Welland Valley Partnership
About The Welland Basin
Leicestershire, Rutland, Northamptonshire and Lincolnshire
The river Welland is a small, but in parts beautiful, river in Eastern England, forming much of the county boundaries between Leicestershire, Rutland and Northamptonshire.
It rises at Sibbertoft, a village west of Market Harborough, then flows eastwards through that town, creating a broad, flat valley before entering Stamford and from there the fens. It flows through Spalding as a tidal river that joins the Wash Estuary at Fosdyke.
It collects water along its course from tributaries flowing from the North, but very little from the south. The most important of these are the Gwash, which holds Rutland Water and the Glen draining south-west Lincolnshire.
The natural character of the lower river was lost centuries ago when the Cambridgeshire/Lincoln Fens were drained for agriculture and that of most of its middle reaches destroyed in the 1960s by an excessively-robust land drainage engineering scheme which widened, straightened and lowered the river bed to enable the floodplain to be converted to intensive agriculture, as had most of the sloping land already. The re-creation of naturalness and the re-connection of water, people and nature has begun in the Welland, as it has in many parts of Britain. The middle Welland is the only place in the country where one might see both English osprey and red kite wheeling in the skies at the same time, as a result of successful re-introductions at different parts of the catchment.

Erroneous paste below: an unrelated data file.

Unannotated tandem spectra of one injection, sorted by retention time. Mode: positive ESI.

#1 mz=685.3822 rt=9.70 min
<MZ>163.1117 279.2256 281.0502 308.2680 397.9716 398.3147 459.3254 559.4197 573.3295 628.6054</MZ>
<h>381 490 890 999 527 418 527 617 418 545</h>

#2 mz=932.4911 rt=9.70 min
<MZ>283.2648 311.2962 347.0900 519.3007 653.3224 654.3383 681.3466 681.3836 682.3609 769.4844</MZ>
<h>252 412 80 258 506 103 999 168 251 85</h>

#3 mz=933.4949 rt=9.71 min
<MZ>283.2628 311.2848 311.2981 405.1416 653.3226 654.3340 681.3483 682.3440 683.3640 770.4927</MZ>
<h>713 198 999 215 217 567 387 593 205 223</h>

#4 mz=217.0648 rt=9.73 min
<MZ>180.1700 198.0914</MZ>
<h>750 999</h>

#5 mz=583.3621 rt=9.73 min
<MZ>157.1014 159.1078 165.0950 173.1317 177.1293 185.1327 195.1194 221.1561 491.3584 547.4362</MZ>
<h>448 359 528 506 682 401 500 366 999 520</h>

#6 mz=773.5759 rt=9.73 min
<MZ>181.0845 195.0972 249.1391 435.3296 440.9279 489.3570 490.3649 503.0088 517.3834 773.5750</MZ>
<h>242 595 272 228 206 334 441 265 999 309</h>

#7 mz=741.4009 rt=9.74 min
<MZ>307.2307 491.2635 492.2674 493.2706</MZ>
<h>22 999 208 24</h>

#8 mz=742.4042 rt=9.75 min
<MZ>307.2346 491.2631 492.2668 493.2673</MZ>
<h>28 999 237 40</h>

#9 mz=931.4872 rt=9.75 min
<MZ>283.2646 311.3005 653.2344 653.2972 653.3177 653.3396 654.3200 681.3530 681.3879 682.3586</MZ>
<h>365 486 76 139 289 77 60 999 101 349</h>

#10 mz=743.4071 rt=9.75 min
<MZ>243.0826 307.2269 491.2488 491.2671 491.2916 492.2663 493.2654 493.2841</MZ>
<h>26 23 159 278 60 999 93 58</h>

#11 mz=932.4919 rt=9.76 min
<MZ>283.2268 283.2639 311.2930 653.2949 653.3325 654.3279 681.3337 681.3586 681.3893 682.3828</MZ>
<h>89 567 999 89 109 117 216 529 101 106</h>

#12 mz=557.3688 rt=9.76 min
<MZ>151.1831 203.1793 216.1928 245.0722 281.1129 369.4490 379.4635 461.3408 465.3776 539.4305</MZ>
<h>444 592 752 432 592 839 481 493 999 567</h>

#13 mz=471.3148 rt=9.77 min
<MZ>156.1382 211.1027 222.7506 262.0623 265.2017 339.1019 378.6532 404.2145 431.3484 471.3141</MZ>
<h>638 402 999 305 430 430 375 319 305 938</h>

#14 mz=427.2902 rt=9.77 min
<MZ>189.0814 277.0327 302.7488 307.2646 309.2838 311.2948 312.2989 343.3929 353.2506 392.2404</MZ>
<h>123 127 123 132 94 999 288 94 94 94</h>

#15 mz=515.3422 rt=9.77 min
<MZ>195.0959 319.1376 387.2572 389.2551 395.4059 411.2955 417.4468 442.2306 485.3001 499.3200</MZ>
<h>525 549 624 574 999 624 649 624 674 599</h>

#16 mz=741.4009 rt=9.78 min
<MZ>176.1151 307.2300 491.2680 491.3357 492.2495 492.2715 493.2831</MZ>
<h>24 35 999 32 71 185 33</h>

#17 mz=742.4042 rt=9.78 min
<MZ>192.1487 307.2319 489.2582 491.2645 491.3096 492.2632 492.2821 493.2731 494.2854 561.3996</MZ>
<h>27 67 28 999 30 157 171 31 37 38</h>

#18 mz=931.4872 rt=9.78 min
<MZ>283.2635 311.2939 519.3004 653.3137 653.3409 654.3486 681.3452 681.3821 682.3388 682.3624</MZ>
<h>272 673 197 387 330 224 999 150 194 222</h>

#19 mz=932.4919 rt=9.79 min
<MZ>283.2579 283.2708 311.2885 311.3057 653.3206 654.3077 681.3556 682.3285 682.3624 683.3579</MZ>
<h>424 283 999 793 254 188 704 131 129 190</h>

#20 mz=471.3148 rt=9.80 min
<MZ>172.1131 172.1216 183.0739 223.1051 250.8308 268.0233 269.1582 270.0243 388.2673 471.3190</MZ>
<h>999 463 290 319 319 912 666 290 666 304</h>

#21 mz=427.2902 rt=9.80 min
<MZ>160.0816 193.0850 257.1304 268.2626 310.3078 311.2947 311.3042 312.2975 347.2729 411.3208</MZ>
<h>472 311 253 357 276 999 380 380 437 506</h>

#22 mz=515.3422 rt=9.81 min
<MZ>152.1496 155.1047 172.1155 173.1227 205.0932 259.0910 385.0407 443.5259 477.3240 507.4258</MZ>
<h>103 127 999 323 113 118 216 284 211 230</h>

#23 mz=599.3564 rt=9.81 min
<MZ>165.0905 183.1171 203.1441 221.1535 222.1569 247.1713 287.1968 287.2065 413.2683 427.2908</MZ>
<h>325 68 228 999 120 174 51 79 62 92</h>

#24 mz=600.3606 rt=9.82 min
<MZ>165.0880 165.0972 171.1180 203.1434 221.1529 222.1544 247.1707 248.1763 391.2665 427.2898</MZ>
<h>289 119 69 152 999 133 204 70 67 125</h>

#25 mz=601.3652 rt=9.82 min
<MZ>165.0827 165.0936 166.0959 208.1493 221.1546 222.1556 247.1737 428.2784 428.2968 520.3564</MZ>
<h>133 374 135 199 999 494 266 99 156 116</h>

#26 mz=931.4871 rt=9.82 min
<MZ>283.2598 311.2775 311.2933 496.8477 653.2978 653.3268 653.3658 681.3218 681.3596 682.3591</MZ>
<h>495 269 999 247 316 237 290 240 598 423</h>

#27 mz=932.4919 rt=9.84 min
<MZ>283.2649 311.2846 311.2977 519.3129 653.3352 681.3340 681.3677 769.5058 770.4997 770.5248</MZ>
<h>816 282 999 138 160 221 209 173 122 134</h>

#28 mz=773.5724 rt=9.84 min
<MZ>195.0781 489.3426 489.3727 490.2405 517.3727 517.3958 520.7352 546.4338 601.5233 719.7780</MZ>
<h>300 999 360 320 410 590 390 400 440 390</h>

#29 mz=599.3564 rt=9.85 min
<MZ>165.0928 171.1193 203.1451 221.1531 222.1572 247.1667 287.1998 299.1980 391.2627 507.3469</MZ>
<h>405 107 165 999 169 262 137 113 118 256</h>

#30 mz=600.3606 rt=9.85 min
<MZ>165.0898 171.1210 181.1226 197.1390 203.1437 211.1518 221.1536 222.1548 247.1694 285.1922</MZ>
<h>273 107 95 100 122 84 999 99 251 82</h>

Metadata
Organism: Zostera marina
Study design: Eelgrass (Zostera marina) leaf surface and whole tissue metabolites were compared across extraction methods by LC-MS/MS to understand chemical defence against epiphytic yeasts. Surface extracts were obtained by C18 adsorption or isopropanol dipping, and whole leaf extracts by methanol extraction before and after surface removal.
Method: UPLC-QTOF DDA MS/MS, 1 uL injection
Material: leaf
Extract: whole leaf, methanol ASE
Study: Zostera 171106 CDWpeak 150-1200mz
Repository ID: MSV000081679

Further information about the Welland can be found at http://en.wikipedia.org/wiki/River_Welland